Change in tax law believed to be a major factor in broking giant’s move from USA
More insurance companies could ollow global broking group Aon’s decision to shift its headquarters, as well as its chief executive and a large part of its executive team, to the UK.
The UK’s new-found attraction is largely thanks to proposed rule changes that will render foreign profits of UK-based companies exempt from UK tax.
Aon, the world’s biggest broker by turnover, revealed on 13 January that it was moving its corporate headquarters to London from Chicago.
Aon said this change is designed to give the broker better access to Lloyd’s, the London market and emerging markets. Chicago will remain Aon’s Americas business base. Aon’s tax jurisdiction will shift to the UK from Delaware.
Aon has listed a number of reasons for the change, none of them tax, but a strong impetus is likely to have come from the pending new tax regime for controlled foreign companies (the CFC rules).
The new rules are a cornerstone of the UK’s move towards a tax regime that only taxes companies on UK-generated profits and not those earned elsewhere. The rules are expected to come into force for most companies from 1 January next year.
High tax can be a deal breaker
While tax is unlikely to be the sole or main reason for an insurer or broker’s choice of headquarters, a punitive or uncompetitive tax regime can be a deal-breaker and prompt companies to disregard the other benefits a domicile may offer.
It would have been difficult for a group like Aon to relocate to the UK were it not for these rule changes’
Colin Graham, PwC
Accounting firm PricewaterhouseCoopers’ UK insurance tax leader Colin Graham said: “It is unusual to see a company moving from the USA because such a move can be particularly challenging.
But if the [CFC] rules are implemented as we think they are going to be, there could be a real drift of companies, certainly from traditional insurance centres like Bermuda and elsewhere, to the UK as a result of the rule changes.”
He added: “It would have been very difficult for a group like Aon to relocate to the UK were it not for these rule changes that are taking place.”
London-listed insurance company Lancashire Holdings announced its intention to move its tax domicile to the UK from Bermuda in July last year. The company said its decision had been encouraged by the proposed reforms to the CFC rules.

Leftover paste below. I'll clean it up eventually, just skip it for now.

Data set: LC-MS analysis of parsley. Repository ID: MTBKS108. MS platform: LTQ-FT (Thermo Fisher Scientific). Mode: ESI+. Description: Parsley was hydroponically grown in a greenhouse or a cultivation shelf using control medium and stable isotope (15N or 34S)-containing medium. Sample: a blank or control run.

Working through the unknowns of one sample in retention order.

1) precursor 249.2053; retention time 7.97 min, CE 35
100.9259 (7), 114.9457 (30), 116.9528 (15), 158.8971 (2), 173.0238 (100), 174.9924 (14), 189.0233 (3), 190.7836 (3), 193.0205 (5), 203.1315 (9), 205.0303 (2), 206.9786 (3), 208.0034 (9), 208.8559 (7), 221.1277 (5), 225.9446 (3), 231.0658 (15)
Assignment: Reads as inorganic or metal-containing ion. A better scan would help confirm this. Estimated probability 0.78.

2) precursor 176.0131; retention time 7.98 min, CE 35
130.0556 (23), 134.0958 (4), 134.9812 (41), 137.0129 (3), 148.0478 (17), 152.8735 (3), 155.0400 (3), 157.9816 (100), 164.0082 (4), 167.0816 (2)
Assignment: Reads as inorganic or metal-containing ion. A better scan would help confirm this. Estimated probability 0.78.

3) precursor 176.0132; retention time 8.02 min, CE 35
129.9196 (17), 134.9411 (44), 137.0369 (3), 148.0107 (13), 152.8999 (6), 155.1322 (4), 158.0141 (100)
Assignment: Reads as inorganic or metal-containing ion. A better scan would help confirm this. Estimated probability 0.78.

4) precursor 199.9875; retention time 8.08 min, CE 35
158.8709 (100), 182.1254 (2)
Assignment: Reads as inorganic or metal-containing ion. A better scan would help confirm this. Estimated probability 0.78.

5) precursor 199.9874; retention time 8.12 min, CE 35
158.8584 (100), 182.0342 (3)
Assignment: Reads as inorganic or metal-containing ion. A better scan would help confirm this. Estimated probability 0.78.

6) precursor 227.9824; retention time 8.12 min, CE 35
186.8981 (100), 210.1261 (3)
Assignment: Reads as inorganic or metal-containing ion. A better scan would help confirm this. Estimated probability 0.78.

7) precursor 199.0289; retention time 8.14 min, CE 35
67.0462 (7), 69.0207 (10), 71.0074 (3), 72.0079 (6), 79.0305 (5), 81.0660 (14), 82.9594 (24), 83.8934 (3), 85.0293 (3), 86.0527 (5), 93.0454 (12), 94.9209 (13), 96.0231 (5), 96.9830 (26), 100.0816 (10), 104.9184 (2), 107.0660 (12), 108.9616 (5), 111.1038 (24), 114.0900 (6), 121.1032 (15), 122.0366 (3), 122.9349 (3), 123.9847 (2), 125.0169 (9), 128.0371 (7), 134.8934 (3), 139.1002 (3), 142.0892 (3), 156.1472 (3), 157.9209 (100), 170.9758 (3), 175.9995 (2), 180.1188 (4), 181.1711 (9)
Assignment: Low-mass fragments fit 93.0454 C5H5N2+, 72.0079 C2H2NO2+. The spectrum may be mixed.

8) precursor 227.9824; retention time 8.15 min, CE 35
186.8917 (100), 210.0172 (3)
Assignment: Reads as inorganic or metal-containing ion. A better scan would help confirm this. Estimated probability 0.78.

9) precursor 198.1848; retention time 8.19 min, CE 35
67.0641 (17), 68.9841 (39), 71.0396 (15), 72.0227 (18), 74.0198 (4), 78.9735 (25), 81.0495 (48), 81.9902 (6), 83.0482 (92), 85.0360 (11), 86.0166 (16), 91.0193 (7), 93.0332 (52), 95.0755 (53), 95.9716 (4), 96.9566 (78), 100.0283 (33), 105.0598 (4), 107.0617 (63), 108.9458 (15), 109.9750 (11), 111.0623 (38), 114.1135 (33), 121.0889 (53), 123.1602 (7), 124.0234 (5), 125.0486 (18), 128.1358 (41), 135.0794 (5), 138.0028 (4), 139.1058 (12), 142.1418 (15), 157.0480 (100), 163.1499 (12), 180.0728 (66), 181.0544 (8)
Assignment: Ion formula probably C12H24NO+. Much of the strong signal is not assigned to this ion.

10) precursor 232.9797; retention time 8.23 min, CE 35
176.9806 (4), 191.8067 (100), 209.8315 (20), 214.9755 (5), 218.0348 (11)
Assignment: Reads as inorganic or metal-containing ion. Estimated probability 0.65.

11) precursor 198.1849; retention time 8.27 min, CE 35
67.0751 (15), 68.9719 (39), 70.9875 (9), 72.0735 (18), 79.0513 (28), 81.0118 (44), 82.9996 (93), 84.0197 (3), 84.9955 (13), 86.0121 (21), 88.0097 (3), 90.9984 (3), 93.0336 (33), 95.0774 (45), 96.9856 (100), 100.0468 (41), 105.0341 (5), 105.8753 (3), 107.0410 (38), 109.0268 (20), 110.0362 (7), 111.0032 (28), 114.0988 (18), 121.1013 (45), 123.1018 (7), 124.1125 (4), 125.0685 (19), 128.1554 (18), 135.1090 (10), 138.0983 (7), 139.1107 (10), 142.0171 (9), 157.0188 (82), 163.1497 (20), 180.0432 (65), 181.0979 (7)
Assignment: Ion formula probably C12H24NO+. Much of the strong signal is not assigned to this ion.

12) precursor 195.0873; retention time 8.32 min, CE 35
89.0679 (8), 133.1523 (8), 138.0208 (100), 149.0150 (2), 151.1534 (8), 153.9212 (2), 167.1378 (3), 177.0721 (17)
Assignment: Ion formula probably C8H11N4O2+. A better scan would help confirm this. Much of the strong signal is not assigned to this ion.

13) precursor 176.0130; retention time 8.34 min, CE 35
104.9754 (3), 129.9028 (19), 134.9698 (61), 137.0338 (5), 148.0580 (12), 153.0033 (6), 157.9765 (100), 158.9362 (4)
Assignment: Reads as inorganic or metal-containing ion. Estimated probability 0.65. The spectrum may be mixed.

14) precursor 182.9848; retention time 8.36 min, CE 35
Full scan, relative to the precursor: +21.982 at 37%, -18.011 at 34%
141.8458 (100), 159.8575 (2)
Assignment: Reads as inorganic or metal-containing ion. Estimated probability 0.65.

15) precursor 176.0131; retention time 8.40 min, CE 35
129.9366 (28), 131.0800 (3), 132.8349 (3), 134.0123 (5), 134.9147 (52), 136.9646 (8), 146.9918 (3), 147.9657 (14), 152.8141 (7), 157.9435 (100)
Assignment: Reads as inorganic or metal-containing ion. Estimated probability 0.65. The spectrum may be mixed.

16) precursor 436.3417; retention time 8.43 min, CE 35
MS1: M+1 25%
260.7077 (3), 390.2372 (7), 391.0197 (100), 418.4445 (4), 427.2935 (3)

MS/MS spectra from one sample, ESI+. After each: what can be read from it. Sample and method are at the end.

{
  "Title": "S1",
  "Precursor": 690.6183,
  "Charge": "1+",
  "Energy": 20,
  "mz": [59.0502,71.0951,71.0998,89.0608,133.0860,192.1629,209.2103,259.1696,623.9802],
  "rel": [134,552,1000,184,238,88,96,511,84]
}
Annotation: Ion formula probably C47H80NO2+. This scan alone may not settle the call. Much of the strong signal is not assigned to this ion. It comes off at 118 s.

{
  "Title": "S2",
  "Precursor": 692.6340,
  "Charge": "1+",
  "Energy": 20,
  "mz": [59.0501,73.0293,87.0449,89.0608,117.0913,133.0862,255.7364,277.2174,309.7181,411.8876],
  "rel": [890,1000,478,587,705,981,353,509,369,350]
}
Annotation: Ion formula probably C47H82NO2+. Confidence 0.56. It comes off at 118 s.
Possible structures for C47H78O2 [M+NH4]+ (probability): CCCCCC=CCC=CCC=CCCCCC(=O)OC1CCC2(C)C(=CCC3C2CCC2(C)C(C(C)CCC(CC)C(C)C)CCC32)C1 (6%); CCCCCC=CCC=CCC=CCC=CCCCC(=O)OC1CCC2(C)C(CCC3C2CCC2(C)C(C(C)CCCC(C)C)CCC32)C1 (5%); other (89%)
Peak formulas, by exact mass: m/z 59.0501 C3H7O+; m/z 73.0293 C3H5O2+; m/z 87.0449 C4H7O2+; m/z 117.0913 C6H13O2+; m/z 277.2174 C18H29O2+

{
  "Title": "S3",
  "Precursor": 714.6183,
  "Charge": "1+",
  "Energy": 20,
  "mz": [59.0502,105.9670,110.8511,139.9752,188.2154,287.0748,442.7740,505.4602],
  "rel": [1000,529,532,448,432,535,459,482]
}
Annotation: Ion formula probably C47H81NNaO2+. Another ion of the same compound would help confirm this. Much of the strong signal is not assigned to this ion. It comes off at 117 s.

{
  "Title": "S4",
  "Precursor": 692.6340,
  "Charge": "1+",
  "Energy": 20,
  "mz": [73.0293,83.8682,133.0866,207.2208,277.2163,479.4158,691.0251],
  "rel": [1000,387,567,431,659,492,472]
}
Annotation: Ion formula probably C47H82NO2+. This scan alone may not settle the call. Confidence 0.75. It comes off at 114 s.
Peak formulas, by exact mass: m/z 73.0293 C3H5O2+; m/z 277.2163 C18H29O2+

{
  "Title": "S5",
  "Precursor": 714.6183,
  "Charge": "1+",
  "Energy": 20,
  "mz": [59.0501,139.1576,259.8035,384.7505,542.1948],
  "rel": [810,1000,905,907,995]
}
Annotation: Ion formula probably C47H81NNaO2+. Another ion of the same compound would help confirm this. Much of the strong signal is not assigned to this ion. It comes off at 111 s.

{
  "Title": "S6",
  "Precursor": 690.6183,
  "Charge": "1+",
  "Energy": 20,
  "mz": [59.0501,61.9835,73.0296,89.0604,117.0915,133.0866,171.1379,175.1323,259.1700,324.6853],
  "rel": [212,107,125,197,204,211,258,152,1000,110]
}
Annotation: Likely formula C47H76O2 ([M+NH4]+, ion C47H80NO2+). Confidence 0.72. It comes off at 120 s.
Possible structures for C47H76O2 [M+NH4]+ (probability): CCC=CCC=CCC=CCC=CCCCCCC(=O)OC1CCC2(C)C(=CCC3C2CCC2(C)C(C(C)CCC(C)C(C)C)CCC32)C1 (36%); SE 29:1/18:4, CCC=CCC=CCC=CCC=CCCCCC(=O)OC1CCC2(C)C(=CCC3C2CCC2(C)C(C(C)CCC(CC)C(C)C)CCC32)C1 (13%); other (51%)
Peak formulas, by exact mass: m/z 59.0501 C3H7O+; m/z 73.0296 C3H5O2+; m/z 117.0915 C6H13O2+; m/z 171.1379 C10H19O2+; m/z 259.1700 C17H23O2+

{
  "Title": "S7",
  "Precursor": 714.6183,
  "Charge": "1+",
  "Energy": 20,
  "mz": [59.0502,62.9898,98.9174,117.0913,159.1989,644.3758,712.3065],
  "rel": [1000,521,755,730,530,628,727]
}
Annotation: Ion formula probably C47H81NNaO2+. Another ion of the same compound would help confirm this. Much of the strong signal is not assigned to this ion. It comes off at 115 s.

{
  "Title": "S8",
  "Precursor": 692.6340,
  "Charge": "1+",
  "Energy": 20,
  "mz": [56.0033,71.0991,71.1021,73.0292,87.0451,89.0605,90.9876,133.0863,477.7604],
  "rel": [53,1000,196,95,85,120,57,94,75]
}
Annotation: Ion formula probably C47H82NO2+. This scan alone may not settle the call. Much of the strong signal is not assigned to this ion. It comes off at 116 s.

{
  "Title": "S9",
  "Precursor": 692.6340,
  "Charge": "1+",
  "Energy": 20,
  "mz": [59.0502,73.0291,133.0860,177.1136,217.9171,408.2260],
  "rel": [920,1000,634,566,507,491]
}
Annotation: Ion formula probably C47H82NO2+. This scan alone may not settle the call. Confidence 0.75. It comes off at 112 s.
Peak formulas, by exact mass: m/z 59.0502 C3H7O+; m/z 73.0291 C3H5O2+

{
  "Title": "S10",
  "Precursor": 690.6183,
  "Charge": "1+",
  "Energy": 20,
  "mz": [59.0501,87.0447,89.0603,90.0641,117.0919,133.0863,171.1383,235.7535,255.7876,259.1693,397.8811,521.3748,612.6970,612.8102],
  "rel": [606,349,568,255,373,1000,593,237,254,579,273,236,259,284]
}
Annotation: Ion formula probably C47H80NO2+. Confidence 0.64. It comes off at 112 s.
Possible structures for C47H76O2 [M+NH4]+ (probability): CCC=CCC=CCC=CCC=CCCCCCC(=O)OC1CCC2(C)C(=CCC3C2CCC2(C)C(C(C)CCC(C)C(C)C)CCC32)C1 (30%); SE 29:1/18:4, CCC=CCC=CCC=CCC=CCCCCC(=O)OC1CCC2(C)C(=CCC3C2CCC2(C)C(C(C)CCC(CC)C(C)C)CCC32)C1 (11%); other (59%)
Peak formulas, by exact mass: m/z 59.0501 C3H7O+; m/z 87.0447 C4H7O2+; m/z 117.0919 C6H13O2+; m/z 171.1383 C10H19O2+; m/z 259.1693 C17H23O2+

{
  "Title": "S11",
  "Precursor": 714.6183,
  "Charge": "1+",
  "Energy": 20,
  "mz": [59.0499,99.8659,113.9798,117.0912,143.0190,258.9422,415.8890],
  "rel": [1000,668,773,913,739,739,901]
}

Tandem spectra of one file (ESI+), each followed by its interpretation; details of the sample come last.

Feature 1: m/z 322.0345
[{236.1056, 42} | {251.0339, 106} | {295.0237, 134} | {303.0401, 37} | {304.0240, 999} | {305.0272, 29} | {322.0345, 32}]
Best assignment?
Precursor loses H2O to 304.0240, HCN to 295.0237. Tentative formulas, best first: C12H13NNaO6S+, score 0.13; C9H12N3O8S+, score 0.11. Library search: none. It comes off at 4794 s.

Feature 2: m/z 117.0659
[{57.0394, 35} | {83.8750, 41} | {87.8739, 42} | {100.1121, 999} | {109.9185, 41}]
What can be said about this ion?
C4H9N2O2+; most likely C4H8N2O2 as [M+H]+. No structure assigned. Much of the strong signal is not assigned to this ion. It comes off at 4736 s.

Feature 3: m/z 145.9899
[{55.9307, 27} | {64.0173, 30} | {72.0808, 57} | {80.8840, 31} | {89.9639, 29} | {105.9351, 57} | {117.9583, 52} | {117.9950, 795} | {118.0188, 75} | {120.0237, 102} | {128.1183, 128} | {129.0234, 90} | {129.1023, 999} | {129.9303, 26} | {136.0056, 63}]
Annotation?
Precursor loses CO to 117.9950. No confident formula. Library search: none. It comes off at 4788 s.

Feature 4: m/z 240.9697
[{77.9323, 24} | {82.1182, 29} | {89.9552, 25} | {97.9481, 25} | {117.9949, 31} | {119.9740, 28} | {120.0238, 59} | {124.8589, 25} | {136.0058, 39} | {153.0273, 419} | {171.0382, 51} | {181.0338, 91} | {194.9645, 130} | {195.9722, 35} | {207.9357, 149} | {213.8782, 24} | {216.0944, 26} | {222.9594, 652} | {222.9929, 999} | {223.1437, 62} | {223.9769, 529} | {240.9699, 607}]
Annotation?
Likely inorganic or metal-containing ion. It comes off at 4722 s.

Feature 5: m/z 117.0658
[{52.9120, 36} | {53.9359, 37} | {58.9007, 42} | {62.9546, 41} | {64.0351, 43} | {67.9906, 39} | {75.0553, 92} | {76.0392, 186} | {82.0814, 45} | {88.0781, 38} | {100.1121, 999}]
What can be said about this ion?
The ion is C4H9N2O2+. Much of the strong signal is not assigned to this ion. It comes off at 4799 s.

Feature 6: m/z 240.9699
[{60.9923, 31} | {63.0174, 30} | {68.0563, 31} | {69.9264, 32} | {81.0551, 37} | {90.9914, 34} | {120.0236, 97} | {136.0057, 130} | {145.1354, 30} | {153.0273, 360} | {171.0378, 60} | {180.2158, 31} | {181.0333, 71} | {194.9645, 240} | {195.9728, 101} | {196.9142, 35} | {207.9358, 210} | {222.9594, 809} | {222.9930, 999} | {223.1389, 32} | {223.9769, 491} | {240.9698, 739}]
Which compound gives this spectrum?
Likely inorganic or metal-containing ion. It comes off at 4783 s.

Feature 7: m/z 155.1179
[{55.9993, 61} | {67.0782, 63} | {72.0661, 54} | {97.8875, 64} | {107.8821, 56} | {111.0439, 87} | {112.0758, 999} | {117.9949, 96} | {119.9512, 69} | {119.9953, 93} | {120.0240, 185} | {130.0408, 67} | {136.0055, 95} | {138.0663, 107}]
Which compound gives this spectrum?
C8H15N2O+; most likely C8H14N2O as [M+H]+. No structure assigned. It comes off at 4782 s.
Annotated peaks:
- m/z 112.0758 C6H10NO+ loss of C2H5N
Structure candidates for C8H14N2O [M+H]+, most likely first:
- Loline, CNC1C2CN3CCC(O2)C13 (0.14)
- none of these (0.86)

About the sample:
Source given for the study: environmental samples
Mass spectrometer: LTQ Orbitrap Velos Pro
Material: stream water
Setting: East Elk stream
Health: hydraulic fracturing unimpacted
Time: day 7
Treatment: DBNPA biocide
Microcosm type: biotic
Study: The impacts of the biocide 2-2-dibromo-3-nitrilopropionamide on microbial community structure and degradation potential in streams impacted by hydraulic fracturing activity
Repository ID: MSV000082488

The US tax regime, which Aon is currently subject to, is more similar to the UK’s current regime, and taxes groups based on global profits. “There are various exemptions but it is a system that is very complex and often makes it difficult for groups to redeploy capital to move earnings around an international group without suffering some form of tax charge in the USA,” Graham said.
Half of executive team bound for London
Aon spokesman David Prosperi said that while the move is a strategic and not a tax decision, “increased financial flexibility and improved capital allocation are important benefits” .
Aon’s UK move is more than a mere change of address. Aon chief executive Greg Case and roughly half of Aon’s executive team will relocate to London. This includes chief financial officer Christa Davies, Aon Risk Solutions chief executive Steve McGill and chief operating officer Michael O’Connor, and general counsel Peter Lieb. Case will “have a strong presence in both London and Chicago in addition to his global travel”, Prosperi said.
Some members of Aon’s corporate finance and legal teams will also move to London. But the total number of people moving across the Atlantic will be less than 20.
In addition, subject to shareholder approval, Aon will establish a new UK-based group holding company, Aon UK, which will be listed on the New York Stock Exchange in place of the present listing for Aon Corporation.
After the change, Aon’s structure will resemble that of rival broking group Willis, which is listed in the USA but is headquartered in London.
Aon expects the transaction transferring shareholder ownership to the new holding company to be completed in the second quarter of 2012.
● A change of location and the transfer of less than 20 people may not seem like a big deal, but it is. Aon has always had a strong UK presence but its roots were very firmly in the USA. Plus it will have to change its stock exchange listing.
● That the world’s biggest broker is making the
effort to move its HQ is a fantastic advert for London as a global insurance hub. It also shows how big a barrier to entry the current tax regime is.
● The move is also good for Aon. There was some criticism in the London market that the company’s Chicago HQ was too far from the action.